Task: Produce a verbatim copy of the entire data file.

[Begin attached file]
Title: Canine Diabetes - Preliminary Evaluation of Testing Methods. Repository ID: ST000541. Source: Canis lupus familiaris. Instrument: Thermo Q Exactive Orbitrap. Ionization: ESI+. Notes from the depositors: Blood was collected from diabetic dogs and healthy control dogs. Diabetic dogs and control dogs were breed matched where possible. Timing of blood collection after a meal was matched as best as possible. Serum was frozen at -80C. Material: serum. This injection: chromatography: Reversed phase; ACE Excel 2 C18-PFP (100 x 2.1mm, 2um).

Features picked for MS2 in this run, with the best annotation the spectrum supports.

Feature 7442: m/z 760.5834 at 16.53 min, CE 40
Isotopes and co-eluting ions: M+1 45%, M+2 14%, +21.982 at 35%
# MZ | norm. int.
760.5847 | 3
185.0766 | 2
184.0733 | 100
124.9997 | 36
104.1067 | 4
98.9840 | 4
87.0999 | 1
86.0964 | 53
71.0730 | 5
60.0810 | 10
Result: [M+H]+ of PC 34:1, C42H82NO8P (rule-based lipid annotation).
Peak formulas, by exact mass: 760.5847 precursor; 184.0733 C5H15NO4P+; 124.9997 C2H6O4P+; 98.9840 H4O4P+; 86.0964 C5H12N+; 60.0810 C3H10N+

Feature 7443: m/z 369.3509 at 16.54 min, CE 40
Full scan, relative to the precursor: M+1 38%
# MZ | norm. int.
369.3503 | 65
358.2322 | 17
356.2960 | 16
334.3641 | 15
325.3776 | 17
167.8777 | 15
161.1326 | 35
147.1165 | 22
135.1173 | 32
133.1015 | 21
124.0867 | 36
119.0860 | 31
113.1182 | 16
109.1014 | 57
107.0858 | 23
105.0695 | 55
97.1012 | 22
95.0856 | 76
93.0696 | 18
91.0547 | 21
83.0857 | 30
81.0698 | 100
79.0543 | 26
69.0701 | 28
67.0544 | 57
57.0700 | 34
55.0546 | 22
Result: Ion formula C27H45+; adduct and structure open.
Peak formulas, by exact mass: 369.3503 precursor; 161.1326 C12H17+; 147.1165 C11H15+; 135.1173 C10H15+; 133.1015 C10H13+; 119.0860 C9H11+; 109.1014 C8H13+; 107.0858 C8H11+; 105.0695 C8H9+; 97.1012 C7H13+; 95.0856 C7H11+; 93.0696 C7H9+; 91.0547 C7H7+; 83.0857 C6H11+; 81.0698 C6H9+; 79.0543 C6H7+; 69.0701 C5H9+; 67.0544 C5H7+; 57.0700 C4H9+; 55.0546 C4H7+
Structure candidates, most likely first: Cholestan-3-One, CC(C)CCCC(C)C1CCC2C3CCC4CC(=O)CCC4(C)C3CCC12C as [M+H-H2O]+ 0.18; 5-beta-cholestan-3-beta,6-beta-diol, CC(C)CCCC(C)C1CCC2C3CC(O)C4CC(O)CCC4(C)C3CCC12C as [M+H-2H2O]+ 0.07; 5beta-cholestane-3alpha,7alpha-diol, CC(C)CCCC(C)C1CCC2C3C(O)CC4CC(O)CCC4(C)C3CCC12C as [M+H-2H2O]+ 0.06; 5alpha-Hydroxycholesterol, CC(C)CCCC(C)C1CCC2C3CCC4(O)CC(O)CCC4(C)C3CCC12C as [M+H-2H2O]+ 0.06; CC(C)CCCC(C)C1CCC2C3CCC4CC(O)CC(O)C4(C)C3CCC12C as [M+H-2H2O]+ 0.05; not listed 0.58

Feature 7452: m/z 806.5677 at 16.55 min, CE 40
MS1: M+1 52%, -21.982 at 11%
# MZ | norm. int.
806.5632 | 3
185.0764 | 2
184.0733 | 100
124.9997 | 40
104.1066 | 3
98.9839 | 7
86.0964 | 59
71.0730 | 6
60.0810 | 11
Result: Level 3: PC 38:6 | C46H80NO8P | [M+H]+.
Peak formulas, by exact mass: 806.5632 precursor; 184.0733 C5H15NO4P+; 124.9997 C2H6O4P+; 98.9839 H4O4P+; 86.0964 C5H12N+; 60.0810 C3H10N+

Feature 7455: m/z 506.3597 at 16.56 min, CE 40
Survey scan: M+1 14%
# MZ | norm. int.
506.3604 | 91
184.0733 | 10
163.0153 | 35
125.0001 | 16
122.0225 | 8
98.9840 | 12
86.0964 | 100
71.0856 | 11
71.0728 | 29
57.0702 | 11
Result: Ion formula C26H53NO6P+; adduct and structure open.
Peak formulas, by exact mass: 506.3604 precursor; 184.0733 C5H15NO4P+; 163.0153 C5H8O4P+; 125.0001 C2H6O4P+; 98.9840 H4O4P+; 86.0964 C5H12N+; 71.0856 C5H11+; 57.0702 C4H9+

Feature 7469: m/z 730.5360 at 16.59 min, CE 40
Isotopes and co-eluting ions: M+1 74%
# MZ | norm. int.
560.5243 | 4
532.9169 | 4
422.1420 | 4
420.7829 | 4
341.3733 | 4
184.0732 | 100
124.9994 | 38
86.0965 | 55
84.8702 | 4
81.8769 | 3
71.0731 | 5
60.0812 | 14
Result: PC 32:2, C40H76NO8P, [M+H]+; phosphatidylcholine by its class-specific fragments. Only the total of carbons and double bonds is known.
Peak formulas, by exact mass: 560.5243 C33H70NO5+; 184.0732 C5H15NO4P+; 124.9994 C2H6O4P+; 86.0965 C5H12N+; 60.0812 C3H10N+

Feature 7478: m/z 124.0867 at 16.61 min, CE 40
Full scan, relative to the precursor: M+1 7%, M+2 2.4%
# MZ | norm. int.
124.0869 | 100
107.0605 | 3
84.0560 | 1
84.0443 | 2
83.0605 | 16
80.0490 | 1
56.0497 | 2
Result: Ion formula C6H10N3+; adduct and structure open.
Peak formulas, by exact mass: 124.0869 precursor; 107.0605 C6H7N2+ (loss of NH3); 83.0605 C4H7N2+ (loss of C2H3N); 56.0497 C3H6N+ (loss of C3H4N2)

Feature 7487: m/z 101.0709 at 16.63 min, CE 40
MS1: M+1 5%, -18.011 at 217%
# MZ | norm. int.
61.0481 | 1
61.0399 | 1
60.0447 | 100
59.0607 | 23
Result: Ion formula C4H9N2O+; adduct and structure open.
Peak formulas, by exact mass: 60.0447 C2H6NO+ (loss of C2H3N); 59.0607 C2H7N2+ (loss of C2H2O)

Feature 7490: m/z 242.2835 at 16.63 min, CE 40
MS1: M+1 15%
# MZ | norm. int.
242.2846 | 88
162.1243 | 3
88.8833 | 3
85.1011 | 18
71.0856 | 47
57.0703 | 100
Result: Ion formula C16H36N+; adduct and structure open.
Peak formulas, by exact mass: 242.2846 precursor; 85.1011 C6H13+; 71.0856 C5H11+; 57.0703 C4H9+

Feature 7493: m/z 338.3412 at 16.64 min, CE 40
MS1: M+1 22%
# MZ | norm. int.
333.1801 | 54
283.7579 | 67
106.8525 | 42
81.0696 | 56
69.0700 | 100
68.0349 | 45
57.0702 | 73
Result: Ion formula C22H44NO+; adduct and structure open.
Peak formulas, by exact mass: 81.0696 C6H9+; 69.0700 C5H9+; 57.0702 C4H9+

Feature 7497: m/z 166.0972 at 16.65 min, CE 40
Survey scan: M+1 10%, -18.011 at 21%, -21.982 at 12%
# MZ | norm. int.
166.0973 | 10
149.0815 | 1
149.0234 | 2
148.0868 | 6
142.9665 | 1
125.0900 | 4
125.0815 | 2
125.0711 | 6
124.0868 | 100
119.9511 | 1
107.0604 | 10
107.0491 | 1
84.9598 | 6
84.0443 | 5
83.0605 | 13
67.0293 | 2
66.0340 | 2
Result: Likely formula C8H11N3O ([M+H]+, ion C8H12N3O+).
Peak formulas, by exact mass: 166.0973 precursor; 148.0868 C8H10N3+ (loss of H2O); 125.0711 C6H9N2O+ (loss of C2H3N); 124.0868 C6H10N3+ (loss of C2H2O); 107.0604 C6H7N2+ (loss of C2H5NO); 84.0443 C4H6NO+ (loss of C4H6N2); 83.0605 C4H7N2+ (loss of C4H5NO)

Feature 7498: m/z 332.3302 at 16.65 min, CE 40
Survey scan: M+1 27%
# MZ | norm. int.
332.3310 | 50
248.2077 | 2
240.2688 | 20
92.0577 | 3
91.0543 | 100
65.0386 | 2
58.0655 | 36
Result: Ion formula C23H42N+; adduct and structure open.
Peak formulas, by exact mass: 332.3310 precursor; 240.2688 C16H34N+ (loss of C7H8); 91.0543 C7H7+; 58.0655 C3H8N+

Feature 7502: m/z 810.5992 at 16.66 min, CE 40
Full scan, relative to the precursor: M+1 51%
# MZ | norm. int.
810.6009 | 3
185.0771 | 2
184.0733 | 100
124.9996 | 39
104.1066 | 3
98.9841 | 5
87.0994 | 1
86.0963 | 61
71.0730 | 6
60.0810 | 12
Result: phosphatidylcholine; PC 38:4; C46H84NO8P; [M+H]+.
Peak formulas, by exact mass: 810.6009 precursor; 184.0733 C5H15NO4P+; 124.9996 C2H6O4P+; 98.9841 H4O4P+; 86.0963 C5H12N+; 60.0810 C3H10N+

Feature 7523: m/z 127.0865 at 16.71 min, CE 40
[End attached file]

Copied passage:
Title: Canine Diabetes - Preliminary Evaluation of Testing Methods. Repository ID: ST000541. Source: Canis lupus familiaris. Instrument: Thermo Q Exactive Orbitrap. Ionization: ESI+. Notes from the depositors: Blood was collected from diabetic dogs and healthy control dogs. Diabetic dogs and control dogs were breed matched where possible. Timing of blood collection after a meal was matched as best as possible. Serum was frozen at -80C. Material: serum. This injection: chromatography: Reversed phase; ACE Excel 2 C18-PFP (100 x 2.1mm, 2um).

Features picked for MS2 in this run, with the best annotation the spectrum supports.

Feature 7442: m/z 760.5834 at 16.53 min, CE 40
Isotopes and co-eluting ions: M+1 45%, M+2 14%, +21.982 at 35%
# MZ | norm. int.
760.5847 | 3
185.0766 | 2
184.0733 | 100
124.9997 | 36
104.1067 | 4
98.9840 | 4
87.0999 | 1
86.0964 | 53
71.0730 | 5
60.0810 | 10
Result: [M+H]+ of PC 34:1, C42H82NO8P (rule-based lipid annotation).
Peak formulas, by exact mass: 760.5847 precursor; 184.0733 C5H15NO4P+; 124.9997 C2H6O4P+; 98.9840 H4O4P+; 86.0964 C5H12N+; 60.0810 C3H10N+

Feature 7443: m/z 369.3509 at 16.54 min, CE 40
Full scan, relative to the precursor: M+1 38%
# MZ | norm. int.
369.3503 | 65
358.2322 | 17
356.2960 | 16
334.3641 | 15
325.3776 | 17
167.8777 | 15
161.1326 | 35
147.1165 | 22
135.1173 | 32
133.1015 | 21
124.0867 | 36
119.0860 | 31
113.1182 | 16
109.1014 | 57
107.0858 | 23
105.0695 | 55
97.1012 | 22
95.0856 | 76
93.0696 | 18
91.0547 | 21
83.0857 | 30
81.0698 | 100
79.0543 | 26
69.0701 | 28
67.0544 | 57
57.0700 | 34
55.0546 | 22
Result: Ion formula C27H45+; adduct and structure open.
Peak formulas, by exact mass: 369.3503 precursor; 161.1326 C12H17+; 147.1165 C11H15+; 135.1173 C10H15+; 133.1015 C10H13+; 119.0860 C9H11+; 109.1014 C8H13+; 107.0858 C8H11+; 105.0695 C8H9+; 97.1012 C7H13+; 95.0856 C7H11+; 93.0696 C7H9+; 91.0547 C7H7+; 83.0857 C6H11+; 81.0698 C6H9+; 79.0543 C6H7+; 69.0701 C5H9+; 67.0544 C5H7+; 57.0700 C4H9+; 55.0546 C4H7+
Structure candidates, most likely first: Cholestan-3-One, CC(C)CCCC(C)C1CCC2C3CCC4CC(=O)CCC4(C)C3CCC12C as [M+H-H2O]+ 0.18; 5-beta-cholestan-3-beta,6-beta-diol, CC(C)CCCC(C)C1CCC2C3CC(O)C4CC(O)CCC4(C)C3CCC12C as [M+H-2H2O]+ 0.07; 5beta-cholestane-3alpha,7alpha-diol, CC(C)CCCC(C)C1CCC2C3C(O)CC4CC(O)CCC4(C)C3CCC12C as [M+H-2H2O]+ 0.06; 5alpha-Hydroxycholesterol, CC(C)CCCC(C)C1CCC2C3CCC4(O)CC(O)CCC4(C)C3CCC12C as [M+H-2H2O]+ 0.06; CC(C)CCCC(C)C1CCC2C3CCC4CC(O)CC(O)C4(C)C3CCC12C as [M+H-2H2O]+ 0.05; not listed 0.58

Feature 7452: m/z 806.5677 at 16.55 min, CE 40
MS1: M+1 52%, -21.982 at 11%
# MZ | norm. int.
806.5632 | 3
185.0764 | 2
184.0733 | 100
124.9997 | 40
104.1066 | 3
98.9839 | 7
86.0964 | 59
71.0730 | 6
60.0810 | 11
Result: Level 3: PC 38:6 | C46H80NO8P | [M+H]+.
Peak formulas, by exact mass: 806.5632 precursor; 184.0733 C5H15NO4P+; 124.9997 C2H6O4P+; 98.9839 H4O4P+; 86.0964 C5H12N+; 60.0810 C3H10N+

Feature 7455: m/z 506.3597 at 16.56 min, CE 40
Survey scan: M+1 14%
# MZ | norm. int.
506.3604 | 91
184.0733 | 10
163.0153 | 35
125.0001 | 16
122.0225 | 8
98.9840 | 12
86.0964 | 100
71.0856 | 11
71.0728 | 29
57.0702 | 11
Result: Ion formula C26H53NO6P+; adduct and structure open.
Peak formulas, by exact mass: 506.3604 precursor; 184.0733 C5H15NO4P+; 163.0153 C5H8O4P+; 125.0001 C2H6O4P+; 98.9840 H4O4P+; 86.0964 C5H12N+; 71.0856 C5H11+; 57.0702 C4H9+

Feature 7469: m/z 730.5360 at 16.59 min, CE 40
Isotopes and co-eluting ions: M+1 74%
# MZ | norm. int.
560.5243 | 4
532.9169 | 4
422.1420 | 4
420.7829 | 4
341.3733 | 4
184.0732 | 100
124.9994 | 38
86.0965 | 55
84.8702 | 4
81.8769 | 3
71.0731 | 5
60.0812 | 14
Result: PC 32:2, C40H76NO8P, [M+H]+; phosphatidylcholine by its class-specific fragments. Only the total of carbons and double bonds is known.
Peak formulas, by exact mass: 560.5243 C33H70NO5+; 184.0732 C5H15NO4P+; 124.9994 C2H6O4P+; 86.0965 C5H12N+; 60.0812 C3H10N+

Feature 7478: m/z 124.0867 at 16.61 min, CE 40
Full scan, relative to the precursor: M+1 7%, M+2 2.4%
# MZ | norm. int.
124.0869 | 100
107.0605 | 3
84.0560 | 1
84.0443 | 2
83.0605 | 16
80.0490 | 1
56.0497 | 2
Result: Ion formula C6H10N3+; adduct and structure open.
Peak formulas, by exact mass: 124.0869 precursor; 107.0605 C6H7N2+ (loss of NH3); 83.0605 C4H7N2+ (loss of C2H3N); 56.0497 C3H6N+ (loss of C3H4N2)

Feature 7487: m/z 101.0709 at 16.63 min, CE 40
MS1: M+1 5%, -18.011 at 217%
# MZ | norm. int.
61.0481 | 1
61.0399 | 1
60.0447 | 100
59.0607 | 23
Result: Ion formula C4H9N2O+; adduct and structure open.
Peak formulas, by exact mass: 60.0447 C2H6NO+ (loss of C2H3N); 59.0607 C2H7N2+ (loss of C2H2O)

Feature 7490: m/z 242.2835 at 16.63 min, CE 40
MS1: M+1 15%
# MZ | norm. int.
242.2846 | 88
162.1243 | 3
88.8833 | 3
85.1011 | 18
71.0856 | 47
57.0703 | 100
Result: Ion formula C16H36N+; adduct and structure open.
Peak formulas, by exact mass: 242.2846 precursor; 85.1011 C6H13+; 71.0856 C5H11+; 57.0703 C4H9+

Feature 7493: m/z 338.3412 at 16.64 min, CE 40
MS1: M+1 22%
# MZ | norm. int.
333.1801 | 54
283.7579 | 67
106.8525 | 42
81.0696 | 56
69.0700 | 100
68.0349 | 45
57.0702 | 73
Result: Ion formula C22H44NO+; adduct and structure open.
Peak formulas, by exact mass: 81.0696 C6H9+; 69.0700 C5H9+; 57.0702 C4H9+

Feature 7497: m/z 166.0972 at 16.65 min, CE 40
Survey scan: M+1 10%, -18.011 at 21%, -21.982 at 12%
# MZ | norm. int.
166.0973 | 10
149.0815 | 1
149.0234 | 2
148.0868 | 6
142.9665 | 1
125.0900 | 4
125.0815 | 2
125.0711 | 6
124.0868 | 100
119.9511 | 1
107.0604 | 10
107.0491 | 1
84.9598 | 6
84.0443 | 5
83.0605 | 13
67.0293 | 2
66.0340 | 2
Result: Likely formula C8H11N3O ([M+H]+, ion C8H12N3O+).
Peak formulas, by exact mass: 166.0973 precursor; 148.0868 C8H10N3+ (loss of H2O); 125.0711 C6H9N2O+ (loss of C2H3N); 124.0868 C6H10N3+ (loss of C2H2O); 107.0604 C6H7N2+ (loss of C2H5NO); 84.0443 C4H6NO+ (loss of C4H6N2); 83.0605 C4H7N2+ (loss of C4H5NO)

Feature 7498: m/z 332.3302 at 16.65 min, CE 40
Survey scan: M+1 27%
# MZ | norm. int.
332.3310 | 50
248.2077 | 2
240.2688 | 20
92.0577 | 3
91.0543 | 100
65.0386 | 2
58.0655 | 36
Result: Ion formula C23H42N+; adduct and structure open.
Peak formulas, by exact mass: 332.3310 precursor; 240.2688 C16H34N+ (loss of C7H8); 91.0543 C7H7+; 58.0655 C3H8N+

Feature 7502: m/z 810.5992 at 16.66 min, CE 40
Full scan, relative to the precursor: M+1 51%
# MZ | norm. int.
810.6009 | 3
185.0771 | 2
184.0733 | 100
124.9996 | 39
104.1066 | 3
98.9841 | 5
87.0994 | 1
86.0963 | 61
71.0730 | 6
60.0810 | 12
Result: phosphatidylcholine; PC 38:4; C46H84NO8P; [M+H]+.
Peak formulas, by exact mass: 810.6009 precursor; 184.0733 C5H15NO4P+; 124.9996 C2H6O4P+; 98.9841 H4O4P+; 86.0963 C5H12N+; 60.0810 C3H10N+

Feature 7523: m/z 127.0865 at 16.71 min, CE 40